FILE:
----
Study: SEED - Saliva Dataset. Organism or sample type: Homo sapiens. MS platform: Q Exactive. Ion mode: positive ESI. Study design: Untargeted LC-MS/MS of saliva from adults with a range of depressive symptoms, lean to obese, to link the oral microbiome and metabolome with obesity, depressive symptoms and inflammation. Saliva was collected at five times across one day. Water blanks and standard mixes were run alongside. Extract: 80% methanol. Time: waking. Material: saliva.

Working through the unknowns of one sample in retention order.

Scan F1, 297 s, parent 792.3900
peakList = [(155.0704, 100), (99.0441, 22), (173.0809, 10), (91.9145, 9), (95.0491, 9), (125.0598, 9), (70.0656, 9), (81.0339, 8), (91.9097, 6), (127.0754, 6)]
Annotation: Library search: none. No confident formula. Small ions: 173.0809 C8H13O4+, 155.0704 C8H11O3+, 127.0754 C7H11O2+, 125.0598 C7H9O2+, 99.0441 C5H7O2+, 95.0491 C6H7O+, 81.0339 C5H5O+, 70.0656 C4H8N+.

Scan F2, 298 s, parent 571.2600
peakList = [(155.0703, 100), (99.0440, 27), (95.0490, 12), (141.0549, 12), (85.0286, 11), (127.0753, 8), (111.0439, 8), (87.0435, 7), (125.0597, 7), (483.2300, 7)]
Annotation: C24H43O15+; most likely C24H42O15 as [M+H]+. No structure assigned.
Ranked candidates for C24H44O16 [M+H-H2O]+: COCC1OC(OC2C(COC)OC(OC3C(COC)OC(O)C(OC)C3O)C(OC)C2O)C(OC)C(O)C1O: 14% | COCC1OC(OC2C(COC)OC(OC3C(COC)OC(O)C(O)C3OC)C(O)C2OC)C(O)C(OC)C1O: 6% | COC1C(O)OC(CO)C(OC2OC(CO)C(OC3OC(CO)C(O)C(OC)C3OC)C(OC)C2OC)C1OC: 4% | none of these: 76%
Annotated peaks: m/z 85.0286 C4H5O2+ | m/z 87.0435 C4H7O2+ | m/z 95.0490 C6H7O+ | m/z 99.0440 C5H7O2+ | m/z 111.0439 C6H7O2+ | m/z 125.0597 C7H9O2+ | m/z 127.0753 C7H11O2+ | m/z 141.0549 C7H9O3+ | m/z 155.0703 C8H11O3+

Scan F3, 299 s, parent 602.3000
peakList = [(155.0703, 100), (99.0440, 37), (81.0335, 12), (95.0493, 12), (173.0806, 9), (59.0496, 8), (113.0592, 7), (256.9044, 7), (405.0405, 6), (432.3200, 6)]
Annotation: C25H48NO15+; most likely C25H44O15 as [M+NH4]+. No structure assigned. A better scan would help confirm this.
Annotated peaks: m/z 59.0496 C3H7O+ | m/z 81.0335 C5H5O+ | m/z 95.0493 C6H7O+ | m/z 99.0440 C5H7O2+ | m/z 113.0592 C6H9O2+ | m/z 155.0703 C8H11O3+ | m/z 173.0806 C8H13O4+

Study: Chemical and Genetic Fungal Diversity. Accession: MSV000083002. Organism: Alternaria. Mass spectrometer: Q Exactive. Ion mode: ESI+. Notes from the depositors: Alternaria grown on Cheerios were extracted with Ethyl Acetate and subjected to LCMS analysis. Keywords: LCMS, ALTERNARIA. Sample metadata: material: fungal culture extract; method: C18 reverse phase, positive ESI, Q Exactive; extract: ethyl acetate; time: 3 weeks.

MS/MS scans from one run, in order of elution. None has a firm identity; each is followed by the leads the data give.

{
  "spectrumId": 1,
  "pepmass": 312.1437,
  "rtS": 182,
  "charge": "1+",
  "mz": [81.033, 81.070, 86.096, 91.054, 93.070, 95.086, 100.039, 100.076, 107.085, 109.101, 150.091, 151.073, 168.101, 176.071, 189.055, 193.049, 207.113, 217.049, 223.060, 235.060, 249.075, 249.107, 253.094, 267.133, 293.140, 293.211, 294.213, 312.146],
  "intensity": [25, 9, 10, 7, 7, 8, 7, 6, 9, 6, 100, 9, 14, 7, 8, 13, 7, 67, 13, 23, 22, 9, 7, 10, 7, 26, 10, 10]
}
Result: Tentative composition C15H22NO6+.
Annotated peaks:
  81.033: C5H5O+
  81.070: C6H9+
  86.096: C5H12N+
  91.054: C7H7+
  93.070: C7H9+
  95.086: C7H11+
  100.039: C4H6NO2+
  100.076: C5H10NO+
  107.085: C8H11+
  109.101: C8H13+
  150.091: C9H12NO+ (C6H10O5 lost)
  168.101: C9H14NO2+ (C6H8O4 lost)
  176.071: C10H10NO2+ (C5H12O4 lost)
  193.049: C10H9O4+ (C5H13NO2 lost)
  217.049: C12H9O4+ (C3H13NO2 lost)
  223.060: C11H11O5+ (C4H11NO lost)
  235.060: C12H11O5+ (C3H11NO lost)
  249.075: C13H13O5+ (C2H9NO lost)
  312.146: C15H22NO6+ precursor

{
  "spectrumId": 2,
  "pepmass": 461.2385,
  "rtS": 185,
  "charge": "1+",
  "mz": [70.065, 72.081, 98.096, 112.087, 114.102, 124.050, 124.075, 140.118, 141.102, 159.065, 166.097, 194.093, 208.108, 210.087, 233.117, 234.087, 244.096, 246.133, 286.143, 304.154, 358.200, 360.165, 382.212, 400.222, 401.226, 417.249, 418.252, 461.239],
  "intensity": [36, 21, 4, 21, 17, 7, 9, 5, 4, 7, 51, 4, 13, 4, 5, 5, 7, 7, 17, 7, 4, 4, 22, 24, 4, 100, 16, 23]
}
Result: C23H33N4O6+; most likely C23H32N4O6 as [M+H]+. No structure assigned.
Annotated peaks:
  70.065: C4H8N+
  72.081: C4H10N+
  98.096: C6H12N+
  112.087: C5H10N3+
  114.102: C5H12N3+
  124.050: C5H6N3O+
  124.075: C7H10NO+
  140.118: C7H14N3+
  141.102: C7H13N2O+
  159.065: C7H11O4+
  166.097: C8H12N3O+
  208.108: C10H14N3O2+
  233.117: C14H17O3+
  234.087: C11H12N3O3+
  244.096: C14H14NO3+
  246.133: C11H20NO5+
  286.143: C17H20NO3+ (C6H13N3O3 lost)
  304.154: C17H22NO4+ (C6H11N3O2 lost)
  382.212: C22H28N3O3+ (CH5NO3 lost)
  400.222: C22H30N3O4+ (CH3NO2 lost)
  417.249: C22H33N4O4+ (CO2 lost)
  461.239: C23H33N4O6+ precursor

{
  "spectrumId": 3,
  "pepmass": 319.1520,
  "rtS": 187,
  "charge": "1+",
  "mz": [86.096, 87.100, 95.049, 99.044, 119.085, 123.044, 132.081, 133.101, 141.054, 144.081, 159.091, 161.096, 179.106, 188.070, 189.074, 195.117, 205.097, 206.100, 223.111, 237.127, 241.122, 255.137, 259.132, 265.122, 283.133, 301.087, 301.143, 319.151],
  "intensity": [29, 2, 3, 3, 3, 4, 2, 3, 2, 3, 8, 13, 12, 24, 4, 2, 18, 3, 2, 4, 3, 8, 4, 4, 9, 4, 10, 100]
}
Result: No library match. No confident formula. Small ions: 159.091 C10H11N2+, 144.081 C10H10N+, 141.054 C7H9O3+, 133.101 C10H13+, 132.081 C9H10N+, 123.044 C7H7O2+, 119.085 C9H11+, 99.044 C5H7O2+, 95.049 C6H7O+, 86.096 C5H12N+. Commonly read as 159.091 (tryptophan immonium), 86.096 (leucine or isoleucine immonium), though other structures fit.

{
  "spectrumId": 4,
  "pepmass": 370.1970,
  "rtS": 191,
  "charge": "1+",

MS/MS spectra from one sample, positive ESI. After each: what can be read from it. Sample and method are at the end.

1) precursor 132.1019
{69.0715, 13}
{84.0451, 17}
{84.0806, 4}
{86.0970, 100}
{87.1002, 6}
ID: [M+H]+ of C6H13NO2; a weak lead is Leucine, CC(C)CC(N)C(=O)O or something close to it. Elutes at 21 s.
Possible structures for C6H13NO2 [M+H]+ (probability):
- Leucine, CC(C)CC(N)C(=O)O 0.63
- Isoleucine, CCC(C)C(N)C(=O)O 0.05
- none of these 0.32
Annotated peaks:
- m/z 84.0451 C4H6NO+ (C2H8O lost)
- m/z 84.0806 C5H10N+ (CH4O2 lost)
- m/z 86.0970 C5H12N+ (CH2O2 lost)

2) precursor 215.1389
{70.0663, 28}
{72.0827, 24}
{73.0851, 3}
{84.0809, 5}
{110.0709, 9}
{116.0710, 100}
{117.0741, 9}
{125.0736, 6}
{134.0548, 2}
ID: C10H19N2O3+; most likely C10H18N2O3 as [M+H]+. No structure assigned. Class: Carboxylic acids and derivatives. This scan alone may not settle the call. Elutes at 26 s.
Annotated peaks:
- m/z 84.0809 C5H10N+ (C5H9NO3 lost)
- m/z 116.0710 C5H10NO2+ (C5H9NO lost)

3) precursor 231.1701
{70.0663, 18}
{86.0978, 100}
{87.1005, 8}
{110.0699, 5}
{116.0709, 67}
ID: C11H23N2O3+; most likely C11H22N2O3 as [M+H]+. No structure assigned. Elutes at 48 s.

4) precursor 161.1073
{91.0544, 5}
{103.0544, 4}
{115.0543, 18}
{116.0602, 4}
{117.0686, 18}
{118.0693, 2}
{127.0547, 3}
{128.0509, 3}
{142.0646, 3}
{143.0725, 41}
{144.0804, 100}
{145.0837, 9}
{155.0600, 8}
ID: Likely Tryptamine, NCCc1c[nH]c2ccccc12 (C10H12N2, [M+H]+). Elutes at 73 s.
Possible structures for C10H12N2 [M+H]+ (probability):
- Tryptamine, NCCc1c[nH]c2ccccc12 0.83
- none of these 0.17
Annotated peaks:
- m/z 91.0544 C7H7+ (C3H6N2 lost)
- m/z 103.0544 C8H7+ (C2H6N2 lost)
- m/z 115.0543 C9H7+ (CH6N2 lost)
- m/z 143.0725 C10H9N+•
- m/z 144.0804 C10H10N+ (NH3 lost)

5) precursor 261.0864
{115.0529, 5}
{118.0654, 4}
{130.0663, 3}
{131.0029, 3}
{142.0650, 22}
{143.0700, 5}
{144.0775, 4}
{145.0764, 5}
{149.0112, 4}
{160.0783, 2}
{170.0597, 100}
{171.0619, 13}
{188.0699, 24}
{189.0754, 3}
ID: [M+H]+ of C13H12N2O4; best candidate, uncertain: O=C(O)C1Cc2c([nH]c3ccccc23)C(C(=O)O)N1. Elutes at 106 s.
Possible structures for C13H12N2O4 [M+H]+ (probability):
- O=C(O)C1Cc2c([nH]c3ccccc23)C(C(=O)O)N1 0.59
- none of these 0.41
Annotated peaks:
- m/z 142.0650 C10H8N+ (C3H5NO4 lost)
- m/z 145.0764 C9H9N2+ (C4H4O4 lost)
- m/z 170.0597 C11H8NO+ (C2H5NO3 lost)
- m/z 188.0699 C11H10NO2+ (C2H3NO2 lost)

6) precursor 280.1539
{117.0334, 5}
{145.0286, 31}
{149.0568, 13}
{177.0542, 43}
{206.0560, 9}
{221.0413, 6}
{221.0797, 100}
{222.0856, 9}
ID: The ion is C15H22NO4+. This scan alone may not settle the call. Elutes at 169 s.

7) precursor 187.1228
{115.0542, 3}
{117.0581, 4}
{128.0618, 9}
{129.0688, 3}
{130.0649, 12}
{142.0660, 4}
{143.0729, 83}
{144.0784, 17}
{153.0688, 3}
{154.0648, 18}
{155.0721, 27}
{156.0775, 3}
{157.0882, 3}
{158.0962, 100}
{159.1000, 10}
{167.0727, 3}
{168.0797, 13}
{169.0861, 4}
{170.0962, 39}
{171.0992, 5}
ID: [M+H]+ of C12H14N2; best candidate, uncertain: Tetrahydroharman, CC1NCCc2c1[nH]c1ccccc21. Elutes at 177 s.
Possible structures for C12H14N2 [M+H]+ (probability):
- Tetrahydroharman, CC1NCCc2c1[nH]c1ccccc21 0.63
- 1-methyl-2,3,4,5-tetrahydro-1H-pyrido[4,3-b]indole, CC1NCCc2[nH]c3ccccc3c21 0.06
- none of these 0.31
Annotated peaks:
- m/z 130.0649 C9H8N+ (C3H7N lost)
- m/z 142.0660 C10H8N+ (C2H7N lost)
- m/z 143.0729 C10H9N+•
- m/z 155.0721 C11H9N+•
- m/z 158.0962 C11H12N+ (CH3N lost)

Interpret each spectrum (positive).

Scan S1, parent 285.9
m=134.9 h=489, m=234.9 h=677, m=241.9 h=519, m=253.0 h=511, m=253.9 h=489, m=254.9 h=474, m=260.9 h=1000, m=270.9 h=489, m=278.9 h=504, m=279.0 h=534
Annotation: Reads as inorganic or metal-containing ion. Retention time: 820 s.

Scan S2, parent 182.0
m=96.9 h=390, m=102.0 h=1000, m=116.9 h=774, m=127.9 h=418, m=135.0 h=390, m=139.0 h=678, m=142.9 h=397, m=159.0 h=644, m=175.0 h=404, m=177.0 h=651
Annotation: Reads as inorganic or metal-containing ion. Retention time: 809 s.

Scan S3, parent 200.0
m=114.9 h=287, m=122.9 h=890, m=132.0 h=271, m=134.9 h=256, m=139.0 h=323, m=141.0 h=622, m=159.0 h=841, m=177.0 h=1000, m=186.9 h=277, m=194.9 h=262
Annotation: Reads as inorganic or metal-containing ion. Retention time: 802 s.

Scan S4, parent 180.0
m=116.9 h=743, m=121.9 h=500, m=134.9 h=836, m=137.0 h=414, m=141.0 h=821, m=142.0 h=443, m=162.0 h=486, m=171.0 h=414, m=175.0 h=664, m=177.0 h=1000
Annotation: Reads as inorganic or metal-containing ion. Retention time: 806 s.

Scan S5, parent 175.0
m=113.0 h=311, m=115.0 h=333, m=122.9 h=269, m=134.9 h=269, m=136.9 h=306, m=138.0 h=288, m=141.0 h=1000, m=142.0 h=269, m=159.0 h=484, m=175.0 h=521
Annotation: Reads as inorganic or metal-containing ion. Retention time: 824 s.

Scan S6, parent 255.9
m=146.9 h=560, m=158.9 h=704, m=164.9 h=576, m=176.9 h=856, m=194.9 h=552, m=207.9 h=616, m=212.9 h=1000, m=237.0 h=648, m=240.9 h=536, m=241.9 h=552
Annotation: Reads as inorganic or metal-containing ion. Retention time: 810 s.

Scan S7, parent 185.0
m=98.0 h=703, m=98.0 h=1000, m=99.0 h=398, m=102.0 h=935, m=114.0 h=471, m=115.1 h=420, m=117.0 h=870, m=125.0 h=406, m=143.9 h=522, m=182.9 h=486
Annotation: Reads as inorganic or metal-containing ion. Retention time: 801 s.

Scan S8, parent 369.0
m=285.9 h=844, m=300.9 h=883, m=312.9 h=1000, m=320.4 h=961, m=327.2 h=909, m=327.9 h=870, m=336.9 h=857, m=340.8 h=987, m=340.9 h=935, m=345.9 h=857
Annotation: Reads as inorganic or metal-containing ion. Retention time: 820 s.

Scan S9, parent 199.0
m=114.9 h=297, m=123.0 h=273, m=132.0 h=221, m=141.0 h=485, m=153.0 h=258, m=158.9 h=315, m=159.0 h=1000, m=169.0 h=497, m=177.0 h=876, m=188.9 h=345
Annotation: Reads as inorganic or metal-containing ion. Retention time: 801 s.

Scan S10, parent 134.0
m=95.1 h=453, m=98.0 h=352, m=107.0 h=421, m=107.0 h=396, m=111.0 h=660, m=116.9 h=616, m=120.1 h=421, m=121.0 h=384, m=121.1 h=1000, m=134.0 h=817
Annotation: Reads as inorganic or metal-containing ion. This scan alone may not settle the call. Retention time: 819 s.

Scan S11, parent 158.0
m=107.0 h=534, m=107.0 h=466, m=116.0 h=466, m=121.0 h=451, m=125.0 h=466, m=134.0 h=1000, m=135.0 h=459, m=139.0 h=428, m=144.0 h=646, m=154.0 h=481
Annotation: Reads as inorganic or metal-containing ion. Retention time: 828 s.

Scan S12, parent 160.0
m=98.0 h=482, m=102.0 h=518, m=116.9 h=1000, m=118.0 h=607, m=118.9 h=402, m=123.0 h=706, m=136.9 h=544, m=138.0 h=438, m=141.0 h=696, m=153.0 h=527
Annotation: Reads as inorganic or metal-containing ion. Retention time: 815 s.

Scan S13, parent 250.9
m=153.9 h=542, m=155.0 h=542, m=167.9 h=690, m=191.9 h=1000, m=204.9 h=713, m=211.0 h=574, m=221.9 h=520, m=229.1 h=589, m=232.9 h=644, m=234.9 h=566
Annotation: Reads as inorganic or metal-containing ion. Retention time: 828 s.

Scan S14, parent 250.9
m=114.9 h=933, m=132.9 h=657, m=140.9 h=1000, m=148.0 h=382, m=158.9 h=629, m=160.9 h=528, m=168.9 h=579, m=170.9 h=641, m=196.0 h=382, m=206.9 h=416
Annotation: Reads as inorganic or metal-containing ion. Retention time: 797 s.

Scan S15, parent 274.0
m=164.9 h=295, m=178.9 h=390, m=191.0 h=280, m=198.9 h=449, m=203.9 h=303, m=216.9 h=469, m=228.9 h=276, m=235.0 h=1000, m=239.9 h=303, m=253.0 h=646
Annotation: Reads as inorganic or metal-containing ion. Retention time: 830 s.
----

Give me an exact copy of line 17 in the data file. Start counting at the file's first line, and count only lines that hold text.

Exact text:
{